|Future updates through Windows Embedded Developer Update for Windows Embedded Standard 8 and Windows Embedded 8 Standard
||We’re no longer publishing new updates to the WEDU server. Instead, you may secure any new updates from the Microsoft Update Catalog.
Features we’re no longer developing
We’re no longer actively developing these features and may remove
them from a future update. Some features have been replaced with other
features or functionality, while others are now available from different
If you have feedback about the proposed replacement of any of these features, you can use the Feedback Hub app.
||Instead you can use…
|Companion device dynamic lock APIS
||The companion device framework (CDF) APIs enable wearables and other
devices to unlock a PC. In Windows 10, version 1709, we introduced Dynamic Lock,
including an inbox method using Bluetooth to detect whether a user is
present and lock or unlock the PC. Because of this, and because third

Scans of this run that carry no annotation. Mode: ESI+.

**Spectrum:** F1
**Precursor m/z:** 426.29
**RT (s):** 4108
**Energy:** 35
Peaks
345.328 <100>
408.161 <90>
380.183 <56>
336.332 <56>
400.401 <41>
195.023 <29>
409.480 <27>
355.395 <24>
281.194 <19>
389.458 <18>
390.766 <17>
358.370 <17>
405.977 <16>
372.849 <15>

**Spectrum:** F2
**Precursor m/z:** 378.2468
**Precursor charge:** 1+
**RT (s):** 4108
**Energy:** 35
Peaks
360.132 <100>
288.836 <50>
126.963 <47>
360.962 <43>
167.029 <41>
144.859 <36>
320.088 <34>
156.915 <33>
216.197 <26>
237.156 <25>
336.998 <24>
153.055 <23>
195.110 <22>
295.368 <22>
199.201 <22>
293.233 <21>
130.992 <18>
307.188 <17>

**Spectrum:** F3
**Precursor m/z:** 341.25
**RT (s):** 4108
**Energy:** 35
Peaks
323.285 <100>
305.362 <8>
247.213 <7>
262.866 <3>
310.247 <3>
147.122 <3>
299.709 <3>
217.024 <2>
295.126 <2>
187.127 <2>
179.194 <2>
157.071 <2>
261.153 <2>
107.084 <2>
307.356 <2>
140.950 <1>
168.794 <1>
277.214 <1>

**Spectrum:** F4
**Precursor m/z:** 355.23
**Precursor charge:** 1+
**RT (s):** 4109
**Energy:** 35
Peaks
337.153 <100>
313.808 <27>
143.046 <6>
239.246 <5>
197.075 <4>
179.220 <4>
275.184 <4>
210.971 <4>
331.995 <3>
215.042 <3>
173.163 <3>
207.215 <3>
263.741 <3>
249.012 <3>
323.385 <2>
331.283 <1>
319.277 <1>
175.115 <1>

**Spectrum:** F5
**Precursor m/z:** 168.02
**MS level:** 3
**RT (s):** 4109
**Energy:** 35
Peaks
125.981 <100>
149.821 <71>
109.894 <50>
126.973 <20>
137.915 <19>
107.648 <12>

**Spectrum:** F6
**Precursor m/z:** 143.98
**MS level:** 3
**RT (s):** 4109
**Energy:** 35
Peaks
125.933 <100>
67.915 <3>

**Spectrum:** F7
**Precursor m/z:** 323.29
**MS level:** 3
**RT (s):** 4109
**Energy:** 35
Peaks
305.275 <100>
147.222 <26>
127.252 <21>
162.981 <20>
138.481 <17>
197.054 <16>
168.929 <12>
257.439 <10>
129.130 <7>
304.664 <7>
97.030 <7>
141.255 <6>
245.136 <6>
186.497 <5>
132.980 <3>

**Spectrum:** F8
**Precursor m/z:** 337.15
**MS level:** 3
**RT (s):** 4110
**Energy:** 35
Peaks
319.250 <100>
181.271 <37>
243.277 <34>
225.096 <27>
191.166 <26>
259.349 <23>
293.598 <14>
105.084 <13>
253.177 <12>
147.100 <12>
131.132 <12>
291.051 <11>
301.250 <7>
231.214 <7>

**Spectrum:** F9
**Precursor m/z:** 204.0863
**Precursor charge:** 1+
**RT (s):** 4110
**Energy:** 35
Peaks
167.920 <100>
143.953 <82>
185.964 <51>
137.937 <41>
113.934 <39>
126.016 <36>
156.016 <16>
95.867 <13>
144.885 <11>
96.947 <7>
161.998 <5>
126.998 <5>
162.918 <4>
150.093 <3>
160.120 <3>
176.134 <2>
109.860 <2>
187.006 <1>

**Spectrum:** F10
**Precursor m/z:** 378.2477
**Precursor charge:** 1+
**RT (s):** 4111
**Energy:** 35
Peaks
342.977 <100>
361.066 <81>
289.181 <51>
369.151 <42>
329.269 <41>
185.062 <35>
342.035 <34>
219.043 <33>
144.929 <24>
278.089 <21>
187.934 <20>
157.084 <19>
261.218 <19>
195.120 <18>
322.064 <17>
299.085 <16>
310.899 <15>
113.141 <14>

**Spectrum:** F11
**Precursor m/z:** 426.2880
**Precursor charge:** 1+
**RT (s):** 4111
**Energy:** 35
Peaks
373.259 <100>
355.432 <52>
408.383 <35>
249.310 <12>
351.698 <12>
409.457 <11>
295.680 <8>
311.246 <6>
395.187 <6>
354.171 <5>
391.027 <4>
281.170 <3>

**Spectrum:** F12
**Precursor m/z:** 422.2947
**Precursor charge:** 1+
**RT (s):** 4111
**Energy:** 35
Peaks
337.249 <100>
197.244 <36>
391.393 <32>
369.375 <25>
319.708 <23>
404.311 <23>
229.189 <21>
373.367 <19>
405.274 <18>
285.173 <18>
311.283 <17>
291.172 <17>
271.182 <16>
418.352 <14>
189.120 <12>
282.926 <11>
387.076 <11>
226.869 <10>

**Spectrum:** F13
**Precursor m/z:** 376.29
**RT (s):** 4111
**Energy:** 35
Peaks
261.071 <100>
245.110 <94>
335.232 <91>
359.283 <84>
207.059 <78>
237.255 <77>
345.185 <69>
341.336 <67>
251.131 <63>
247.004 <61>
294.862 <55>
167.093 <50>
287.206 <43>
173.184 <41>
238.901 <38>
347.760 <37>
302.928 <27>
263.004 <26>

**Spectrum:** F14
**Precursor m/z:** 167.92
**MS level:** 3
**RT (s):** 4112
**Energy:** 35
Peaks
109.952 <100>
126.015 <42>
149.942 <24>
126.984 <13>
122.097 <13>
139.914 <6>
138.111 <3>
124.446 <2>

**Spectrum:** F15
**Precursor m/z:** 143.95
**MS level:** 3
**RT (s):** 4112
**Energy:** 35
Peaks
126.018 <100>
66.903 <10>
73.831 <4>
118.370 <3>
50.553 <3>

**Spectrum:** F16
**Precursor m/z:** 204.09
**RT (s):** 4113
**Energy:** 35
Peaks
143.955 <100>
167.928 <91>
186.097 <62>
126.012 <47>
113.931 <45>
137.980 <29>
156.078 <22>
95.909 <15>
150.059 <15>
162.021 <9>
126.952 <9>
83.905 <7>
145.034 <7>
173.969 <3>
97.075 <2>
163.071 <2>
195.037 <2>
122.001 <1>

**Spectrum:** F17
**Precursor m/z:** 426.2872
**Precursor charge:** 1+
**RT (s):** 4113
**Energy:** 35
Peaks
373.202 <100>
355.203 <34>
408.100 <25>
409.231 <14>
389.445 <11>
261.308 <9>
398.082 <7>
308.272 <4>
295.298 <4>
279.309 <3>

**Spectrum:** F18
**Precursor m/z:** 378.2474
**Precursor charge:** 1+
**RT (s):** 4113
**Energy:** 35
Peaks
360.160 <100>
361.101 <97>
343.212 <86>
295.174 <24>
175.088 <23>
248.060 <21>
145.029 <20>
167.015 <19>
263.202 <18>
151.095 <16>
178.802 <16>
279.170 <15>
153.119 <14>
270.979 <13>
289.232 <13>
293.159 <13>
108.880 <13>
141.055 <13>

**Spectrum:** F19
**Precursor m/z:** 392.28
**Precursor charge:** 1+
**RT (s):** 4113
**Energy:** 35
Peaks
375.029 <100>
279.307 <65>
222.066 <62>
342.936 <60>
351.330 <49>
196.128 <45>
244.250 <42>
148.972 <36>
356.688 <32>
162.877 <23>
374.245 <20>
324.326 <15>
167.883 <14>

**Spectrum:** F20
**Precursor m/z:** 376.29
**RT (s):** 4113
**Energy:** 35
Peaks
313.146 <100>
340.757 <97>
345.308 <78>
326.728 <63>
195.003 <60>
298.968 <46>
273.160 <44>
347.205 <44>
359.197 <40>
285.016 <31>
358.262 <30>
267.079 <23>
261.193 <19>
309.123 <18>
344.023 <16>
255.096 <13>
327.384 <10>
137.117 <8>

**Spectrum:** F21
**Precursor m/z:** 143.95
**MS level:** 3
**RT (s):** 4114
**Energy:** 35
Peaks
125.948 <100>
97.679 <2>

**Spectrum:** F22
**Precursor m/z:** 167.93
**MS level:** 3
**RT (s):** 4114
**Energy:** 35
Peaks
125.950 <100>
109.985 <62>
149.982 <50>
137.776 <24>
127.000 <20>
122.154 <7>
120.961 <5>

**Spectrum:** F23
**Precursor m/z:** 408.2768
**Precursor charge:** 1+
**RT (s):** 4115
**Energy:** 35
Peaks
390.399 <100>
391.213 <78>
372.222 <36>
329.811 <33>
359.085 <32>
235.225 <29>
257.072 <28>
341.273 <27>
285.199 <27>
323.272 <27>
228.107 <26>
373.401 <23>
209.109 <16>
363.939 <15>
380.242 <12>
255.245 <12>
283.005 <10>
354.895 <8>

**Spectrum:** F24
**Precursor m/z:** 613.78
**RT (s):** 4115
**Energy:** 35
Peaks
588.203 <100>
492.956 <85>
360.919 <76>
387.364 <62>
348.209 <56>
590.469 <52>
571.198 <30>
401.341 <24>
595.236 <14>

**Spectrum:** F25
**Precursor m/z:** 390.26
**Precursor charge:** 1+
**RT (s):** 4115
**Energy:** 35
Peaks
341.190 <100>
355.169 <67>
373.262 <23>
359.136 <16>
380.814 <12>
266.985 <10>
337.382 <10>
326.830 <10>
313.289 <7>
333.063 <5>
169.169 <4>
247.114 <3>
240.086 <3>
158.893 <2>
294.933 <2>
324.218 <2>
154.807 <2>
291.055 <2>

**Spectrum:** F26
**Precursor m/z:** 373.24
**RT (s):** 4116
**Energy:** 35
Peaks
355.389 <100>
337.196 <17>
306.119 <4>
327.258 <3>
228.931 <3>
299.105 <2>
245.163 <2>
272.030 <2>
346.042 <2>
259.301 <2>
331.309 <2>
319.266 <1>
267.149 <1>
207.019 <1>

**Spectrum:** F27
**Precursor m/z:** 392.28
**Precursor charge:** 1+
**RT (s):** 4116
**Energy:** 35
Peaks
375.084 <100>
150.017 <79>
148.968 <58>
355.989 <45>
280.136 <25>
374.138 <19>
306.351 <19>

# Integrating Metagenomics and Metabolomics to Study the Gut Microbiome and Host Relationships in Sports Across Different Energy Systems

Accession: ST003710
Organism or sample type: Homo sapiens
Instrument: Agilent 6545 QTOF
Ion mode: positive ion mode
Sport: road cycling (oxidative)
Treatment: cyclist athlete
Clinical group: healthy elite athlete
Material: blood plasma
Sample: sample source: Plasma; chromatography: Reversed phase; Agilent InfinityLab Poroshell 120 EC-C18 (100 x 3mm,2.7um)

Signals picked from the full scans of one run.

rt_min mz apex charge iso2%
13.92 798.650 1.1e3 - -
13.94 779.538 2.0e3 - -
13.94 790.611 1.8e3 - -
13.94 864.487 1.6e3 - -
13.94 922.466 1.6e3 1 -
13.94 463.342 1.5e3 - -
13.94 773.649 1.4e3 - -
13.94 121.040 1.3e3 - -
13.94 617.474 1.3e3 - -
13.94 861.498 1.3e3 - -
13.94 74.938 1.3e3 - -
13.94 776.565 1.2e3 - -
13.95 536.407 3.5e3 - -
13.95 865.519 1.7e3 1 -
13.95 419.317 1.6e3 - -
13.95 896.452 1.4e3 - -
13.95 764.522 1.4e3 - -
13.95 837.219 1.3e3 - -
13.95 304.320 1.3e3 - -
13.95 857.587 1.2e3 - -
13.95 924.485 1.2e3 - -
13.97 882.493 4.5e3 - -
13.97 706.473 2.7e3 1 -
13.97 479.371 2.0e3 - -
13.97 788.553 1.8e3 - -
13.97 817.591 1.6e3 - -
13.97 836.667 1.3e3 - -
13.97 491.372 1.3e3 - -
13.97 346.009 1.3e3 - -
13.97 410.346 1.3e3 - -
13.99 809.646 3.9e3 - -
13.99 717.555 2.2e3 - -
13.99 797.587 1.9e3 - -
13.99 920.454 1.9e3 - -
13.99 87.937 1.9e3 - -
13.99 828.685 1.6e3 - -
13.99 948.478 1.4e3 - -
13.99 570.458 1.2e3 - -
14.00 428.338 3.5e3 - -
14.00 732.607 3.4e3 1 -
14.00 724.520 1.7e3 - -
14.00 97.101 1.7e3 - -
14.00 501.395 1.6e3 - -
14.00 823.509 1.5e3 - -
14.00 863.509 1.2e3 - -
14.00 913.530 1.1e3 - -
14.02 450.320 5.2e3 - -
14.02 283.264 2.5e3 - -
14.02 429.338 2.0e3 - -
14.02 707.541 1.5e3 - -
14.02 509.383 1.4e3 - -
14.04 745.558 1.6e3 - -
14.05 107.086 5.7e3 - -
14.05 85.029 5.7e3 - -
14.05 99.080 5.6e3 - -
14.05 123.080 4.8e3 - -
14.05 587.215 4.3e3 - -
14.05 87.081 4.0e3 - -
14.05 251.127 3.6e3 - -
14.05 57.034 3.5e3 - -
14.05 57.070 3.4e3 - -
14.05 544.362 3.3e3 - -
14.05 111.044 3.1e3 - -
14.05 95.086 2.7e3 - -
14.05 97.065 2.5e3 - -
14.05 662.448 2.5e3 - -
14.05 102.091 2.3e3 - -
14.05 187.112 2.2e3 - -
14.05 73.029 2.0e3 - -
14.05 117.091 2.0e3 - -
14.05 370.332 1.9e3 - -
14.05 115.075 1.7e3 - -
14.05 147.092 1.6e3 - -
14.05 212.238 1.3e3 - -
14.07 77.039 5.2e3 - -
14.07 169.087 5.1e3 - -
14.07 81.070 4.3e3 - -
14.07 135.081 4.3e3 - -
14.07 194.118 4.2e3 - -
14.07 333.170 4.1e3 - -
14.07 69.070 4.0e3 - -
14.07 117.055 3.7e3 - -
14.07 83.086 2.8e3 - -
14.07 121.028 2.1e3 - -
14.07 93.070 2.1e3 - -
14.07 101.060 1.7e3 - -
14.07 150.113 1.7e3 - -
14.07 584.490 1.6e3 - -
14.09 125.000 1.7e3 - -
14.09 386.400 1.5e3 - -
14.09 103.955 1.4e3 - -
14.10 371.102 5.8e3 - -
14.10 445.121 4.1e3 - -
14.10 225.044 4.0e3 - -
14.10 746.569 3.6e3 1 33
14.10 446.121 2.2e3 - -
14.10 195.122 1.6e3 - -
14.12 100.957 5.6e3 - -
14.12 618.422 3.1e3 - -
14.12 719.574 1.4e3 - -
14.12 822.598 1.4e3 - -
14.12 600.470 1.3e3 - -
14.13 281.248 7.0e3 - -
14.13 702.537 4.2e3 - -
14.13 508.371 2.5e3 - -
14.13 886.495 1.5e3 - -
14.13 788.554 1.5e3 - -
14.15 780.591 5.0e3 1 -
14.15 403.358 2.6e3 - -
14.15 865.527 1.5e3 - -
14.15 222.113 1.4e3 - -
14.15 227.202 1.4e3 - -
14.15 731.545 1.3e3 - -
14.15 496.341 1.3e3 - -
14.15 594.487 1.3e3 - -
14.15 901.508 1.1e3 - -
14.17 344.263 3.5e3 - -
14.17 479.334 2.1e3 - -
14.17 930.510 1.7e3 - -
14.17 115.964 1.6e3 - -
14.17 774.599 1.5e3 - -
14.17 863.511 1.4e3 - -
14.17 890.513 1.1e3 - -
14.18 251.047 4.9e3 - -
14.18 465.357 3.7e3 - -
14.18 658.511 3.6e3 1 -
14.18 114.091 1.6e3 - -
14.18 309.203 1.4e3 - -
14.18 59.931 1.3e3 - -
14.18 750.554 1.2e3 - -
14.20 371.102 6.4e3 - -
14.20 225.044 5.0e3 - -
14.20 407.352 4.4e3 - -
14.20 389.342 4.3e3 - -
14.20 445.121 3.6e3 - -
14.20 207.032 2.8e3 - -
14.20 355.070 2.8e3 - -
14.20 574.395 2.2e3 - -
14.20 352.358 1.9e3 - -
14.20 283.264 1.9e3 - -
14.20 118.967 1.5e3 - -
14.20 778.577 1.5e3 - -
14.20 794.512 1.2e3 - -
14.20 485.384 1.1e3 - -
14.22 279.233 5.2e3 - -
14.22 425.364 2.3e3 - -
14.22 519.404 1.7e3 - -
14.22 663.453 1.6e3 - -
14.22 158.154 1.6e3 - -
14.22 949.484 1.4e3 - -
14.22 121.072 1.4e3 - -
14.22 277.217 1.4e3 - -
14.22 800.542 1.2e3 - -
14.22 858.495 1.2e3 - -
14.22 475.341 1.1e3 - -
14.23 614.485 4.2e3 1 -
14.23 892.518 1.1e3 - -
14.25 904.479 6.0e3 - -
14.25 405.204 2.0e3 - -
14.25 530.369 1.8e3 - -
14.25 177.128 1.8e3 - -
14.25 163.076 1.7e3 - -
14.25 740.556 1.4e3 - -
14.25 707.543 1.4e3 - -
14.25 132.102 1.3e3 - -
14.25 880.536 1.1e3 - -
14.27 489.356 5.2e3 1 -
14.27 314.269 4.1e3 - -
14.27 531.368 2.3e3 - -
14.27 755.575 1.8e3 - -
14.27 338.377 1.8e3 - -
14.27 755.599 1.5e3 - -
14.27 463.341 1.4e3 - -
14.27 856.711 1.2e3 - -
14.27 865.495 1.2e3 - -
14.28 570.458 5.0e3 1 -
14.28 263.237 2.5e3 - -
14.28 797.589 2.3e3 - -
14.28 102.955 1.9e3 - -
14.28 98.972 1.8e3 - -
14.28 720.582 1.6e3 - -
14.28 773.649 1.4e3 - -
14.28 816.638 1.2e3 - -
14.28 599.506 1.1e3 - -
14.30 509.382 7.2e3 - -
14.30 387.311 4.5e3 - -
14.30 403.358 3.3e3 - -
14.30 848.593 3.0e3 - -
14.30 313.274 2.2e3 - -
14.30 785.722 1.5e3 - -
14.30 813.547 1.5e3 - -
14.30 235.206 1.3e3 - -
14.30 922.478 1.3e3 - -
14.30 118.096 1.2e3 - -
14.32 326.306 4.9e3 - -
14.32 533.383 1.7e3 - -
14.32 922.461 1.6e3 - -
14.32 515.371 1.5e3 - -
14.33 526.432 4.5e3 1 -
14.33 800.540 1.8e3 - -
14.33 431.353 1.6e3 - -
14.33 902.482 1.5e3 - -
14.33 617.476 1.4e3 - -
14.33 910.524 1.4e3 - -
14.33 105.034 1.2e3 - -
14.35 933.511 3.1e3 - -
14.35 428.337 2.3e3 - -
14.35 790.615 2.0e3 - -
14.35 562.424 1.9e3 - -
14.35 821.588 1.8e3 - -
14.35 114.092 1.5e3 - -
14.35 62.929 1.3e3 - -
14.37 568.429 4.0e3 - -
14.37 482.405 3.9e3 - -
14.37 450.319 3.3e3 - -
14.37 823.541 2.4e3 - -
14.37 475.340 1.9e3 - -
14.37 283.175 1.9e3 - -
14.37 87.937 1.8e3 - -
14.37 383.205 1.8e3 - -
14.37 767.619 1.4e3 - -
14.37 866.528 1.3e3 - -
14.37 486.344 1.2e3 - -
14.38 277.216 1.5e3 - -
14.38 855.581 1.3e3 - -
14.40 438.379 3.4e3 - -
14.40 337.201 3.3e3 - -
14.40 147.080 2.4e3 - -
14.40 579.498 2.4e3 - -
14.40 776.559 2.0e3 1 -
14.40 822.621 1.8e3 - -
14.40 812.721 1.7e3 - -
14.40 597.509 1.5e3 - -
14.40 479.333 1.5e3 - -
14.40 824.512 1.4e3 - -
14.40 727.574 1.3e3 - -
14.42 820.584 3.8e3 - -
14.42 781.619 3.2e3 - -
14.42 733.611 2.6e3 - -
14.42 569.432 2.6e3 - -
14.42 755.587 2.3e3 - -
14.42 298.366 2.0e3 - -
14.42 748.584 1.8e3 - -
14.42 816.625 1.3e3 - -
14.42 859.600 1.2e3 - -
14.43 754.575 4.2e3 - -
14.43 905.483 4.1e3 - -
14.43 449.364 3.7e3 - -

party partners didn’t adopt the CDF method, we’re no longer developing
CDF Dynamic Lock APIs.
||The OneSync service synchronizes data for the Mail, Calendar, and
People apps. We’ve added a sync engine to the Outlook app that provides
the same synchronization.
||The Snipping Tool is an application included in Windows 10 that is
used to capture screenshots, either the full screen or a smaller, custom
“snip” of the screen. In Windows 10, version 1809, we’re introducing a new universal app, Snip & Sketch,
that provides the same screen snipping abilities, as well as additional
features. You can launch Snip & Sketch directly and start a snip
from there, or just press WIN + Shift + S. Snip & Sketch can also be
launched from the “Screen snip” button in the Action Center. We’re no
longer developing the Snipping Tool as a separate app but are instead
consolidating its functionality into Snip & Sketch.
comments on Draft Special Publication (SP) 800-179 Revision 1, Guide to Securing macOS 10.12 Systems
for IT Professionals: A NIST Security Configuration Checklist. This
publication assists IT professionals in securing macOS 10.12 desktop and laptop
systems within various environments. It provides detailed information about the